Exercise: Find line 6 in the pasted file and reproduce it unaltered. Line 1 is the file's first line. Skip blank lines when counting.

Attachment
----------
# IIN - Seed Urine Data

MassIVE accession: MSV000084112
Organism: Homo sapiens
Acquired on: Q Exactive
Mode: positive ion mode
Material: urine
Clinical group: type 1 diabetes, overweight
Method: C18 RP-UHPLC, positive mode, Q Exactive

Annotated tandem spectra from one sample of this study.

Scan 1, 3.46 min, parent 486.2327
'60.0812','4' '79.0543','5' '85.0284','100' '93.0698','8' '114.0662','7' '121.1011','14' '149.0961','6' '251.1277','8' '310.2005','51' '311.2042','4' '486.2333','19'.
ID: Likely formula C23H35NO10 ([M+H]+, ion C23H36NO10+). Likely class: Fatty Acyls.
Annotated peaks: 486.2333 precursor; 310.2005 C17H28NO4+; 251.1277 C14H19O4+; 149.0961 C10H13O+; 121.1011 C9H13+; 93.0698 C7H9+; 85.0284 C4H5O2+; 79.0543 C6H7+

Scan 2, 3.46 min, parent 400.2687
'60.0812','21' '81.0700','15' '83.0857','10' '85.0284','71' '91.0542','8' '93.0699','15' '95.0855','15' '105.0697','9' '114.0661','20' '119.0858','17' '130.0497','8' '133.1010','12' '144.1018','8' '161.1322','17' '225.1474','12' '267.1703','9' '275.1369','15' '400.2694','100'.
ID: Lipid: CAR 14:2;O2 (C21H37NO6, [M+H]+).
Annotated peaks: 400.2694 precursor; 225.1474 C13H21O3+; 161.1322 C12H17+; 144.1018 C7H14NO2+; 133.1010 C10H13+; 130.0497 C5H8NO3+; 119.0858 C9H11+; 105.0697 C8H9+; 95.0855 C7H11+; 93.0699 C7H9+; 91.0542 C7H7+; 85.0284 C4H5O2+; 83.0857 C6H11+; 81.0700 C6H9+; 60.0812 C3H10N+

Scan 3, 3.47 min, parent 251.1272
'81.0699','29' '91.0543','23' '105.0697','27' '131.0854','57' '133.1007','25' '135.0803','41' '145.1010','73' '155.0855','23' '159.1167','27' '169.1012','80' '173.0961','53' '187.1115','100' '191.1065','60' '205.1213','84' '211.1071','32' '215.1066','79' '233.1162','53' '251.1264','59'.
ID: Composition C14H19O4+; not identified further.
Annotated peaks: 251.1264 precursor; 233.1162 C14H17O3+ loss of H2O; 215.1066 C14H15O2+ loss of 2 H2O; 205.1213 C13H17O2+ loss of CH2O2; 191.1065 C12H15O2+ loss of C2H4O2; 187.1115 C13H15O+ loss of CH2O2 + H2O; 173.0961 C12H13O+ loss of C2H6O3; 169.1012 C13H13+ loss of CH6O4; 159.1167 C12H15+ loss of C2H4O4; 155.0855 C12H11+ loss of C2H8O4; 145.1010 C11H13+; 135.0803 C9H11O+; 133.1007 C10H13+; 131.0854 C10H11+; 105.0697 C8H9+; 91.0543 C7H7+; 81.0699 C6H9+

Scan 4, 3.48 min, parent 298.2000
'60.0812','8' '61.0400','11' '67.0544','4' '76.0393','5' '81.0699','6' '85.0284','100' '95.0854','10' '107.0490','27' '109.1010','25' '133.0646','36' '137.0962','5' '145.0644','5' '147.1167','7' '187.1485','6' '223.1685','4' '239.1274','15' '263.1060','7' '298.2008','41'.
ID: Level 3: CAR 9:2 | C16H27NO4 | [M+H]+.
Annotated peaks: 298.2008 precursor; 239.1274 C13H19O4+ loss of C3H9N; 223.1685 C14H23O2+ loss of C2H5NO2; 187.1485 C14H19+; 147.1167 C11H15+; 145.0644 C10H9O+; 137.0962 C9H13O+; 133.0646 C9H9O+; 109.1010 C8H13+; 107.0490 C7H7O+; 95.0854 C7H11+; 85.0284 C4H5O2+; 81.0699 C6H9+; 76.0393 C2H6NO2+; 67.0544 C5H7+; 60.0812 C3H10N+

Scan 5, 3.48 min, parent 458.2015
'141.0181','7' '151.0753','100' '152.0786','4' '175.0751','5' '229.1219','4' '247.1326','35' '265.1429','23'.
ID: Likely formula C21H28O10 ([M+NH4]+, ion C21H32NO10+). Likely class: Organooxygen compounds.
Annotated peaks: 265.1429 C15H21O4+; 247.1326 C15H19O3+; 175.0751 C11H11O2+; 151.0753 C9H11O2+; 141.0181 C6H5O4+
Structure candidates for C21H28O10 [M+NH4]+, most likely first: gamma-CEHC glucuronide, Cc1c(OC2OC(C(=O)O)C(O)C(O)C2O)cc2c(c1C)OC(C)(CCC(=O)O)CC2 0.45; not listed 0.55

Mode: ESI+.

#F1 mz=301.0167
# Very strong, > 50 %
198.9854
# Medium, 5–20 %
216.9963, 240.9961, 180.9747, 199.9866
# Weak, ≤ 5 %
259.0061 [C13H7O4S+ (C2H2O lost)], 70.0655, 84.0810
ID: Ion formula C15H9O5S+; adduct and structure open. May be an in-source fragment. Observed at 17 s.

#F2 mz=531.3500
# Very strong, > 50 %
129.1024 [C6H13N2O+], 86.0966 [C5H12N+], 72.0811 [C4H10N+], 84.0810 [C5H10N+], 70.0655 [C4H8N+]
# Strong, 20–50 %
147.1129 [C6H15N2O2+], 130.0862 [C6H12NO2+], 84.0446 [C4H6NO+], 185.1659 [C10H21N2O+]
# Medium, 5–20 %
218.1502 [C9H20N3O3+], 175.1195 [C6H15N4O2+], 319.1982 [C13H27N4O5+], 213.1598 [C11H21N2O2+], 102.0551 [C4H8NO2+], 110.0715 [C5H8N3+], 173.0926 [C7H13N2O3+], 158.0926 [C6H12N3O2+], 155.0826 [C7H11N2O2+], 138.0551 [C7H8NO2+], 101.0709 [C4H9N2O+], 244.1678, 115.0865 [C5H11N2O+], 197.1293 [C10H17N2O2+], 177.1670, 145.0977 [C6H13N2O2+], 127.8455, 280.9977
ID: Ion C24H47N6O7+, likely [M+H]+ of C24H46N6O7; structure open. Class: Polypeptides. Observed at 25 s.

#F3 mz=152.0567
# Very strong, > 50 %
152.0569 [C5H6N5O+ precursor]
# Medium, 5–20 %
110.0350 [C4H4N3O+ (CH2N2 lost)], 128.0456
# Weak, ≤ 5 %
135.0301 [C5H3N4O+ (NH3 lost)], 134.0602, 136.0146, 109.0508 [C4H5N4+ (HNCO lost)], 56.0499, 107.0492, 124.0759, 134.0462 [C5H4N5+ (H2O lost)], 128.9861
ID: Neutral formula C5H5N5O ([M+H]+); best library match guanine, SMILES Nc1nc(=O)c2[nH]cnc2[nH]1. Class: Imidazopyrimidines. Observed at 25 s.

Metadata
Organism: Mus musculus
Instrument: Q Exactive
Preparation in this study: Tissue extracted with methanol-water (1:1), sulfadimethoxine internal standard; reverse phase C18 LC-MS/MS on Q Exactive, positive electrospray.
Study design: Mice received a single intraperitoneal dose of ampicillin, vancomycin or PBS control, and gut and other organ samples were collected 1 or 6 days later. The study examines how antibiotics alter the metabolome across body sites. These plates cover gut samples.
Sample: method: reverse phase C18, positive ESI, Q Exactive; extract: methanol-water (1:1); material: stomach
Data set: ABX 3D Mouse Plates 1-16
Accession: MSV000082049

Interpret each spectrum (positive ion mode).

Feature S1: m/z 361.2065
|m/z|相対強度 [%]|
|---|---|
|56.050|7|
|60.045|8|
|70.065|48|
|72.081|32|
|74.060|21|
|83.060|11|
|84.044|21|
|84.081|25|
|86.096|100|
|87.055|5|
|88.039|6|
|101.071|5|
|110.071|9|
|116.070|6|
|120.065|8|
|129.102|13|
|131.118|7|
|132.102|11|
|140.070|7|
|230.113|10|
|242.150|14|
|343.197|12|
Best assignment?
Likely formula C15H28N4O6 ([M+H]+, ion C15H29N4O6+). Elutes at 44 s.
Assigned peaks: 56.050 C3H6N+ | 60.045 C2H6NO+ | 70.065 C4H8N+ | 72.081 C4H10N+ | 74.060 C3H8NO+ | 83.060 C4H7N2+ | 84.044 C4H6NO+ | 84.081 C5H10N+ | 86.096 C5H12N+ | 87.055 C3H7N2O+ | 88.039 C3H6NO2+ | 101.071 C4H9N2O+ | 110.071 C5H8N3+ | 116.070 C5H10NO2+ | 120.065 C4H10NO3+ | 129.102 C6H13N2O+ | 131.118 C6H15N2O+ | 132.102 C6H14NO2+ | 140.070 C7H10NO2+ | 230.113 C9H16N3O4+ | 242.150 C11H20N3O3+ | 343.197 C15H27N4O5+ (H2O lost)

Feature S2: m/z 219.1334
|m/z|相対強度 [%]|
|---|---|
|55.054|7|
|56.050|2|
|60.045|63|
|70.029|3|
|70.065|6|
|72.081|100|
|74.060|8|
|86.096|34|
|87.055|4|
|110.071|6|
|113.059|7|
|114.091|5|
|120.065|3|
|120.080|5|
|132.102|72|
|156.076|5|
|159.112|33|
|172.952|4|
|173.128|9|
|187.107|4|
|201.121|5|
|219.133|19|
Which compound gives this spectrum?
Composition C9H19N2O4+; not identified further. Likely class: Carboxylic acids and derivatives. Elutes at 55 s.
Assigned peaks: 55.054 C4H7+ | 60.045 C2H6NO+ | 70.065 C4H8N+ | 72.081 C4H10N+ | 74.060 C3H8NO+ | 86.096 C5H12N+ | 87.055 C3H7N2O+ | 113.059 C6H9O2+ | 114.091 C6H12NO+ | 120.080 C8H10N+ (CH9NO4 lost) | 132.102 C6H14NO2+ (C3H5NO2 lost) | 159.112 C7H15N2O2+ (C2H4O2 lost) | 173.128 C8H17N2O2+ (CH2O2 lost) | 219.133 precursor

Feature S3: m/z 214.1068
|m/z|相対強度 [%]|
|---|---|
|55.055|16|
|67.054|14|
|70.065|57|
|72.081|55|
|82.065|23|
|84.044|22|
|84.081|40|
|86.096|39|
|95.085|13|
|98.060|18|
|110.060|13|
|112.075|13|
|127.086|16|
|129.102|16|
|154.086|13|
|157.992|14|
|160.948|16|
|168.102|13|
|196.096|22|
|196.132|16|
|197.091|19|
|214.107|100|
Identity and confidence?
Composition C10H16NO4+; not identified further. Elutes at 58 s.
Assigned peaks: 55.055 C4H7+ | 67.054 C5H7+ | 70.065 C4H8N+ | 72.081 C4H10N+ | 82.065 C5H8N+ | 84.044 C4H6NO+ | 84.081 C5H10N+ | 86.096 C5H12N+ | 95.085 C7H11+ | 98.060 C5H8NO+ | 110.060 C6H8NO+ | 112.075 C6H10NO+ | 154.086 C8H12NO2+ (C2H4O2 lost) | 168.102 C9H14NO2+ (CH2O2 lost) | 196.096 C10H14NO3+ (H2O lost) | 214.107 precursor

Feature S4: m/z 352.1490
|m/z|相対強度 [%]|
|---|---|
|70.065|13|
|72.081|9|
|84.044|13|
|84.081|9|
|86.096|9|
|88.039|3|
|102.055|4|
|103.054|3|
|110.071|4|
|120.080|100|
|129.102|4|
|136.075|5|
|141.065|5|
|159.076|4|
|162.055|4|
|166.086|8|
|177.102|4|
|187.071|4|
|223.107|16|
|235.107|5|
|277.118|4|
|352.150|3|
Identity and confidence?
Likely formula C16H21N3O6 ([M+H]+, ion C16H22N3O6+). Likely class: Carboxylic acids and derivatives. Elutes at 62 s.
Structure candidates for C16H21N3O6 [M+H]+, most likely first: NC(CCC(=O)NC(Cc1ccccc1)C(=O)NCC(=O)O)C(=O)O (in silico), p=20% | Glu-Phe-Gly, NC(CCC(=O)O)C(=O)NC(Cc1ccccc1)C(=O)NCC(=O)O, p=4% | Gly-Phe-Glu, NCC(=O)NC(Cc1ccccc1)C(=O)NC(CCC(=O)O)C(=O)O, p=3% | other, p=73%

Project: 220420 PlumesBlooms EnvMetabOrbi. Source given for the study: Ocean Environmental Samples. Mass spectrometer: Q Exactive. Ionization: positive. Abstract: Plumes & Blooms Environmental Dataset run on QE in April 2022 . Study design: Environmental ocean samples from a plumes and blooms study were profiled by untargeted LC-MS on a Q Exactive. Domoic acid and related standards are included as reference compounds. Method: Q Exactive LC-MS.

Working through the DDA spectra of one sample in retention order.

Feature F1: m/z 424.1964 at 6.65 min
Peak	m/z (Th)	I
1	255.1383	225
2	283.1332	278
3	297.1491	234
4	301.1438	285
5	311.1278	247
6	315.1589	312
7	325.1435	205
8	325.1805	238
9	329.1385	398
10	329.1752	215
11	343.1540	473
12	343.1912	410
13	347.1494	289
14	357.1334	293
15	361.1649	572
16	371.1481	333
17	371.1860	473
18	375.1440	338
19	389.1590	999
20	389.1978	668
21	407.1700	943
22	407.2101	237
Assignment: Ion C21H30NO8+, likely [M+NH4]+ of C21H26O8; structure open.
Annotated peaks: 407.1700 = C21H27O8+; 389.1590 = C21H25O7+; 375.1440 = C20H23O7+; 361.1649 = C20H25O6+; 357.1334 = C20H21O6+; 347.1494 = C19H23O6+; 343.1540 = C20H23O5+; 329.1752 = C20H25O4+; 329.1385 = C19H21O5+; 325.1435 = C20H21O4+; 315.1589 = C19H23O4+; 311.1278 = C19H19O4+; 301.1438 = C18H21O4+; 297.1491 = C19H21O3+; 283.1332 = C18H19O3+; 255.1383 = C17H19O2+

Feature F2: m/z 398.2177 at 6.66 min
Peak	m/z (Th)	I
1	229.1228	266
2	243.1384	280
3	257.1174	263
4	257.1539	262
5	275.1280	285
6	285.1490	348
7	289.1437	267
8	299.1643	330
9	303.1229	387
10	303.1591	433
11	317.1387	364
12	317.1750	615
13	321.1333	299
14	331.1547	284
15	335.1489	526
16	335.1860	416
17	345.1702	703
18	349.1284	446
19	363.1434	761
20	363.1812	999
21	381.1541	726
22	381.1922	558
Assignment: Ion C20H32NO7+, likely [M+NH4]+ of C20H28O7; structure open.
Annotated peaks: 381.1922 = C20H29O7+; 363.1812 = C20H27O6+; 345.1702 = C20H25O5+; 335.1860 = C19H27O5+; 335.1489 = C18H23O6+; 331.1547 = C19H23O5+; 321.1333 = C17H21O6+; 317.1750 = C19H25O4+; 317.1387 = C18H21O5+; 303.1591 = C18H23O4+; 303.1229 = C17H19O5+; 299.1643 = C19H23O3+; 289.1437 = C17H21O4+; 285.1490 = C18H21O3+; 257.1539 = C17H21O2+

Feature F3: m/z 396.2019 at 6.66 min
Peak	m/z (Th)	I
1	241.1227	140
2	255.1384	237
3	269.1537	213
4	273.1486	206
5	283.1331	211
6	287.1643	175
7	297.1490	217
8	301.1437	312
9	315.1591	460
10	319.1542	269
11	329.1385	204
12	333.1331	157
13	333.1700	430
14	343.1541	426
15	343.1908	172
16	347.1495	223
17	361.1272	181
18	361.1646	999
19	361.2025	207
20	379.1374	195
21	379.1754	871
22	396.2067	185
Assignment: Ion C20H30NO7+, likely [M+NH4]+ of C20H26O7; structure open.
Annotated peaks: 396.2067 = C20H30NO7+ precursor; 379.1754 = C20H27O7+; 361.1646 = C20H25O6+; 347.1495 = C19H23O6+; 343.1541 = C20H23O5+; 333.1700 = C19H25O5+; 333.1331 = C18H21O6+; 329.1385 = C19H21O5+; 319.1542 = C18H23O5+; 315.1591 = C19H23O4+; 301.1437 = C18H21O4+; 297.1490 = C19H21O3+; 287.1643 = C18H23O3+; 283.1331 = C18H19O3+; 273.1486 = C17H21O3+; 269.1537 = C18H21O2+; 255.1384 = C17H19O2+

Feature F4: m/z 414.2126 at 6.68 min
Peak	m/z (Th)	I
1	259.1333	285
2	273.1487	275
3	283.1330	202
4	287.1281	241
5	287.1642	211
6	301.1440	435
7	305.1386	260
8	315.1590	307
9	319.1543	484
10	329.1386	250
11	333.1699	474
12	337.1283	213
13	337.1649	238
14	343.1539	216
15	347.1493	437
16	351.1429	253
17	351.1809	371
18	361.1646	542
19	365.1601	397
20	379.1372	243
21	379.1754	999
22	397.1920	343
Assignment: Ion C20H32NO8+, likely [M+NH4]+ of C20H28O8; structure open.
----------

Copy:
Material: urine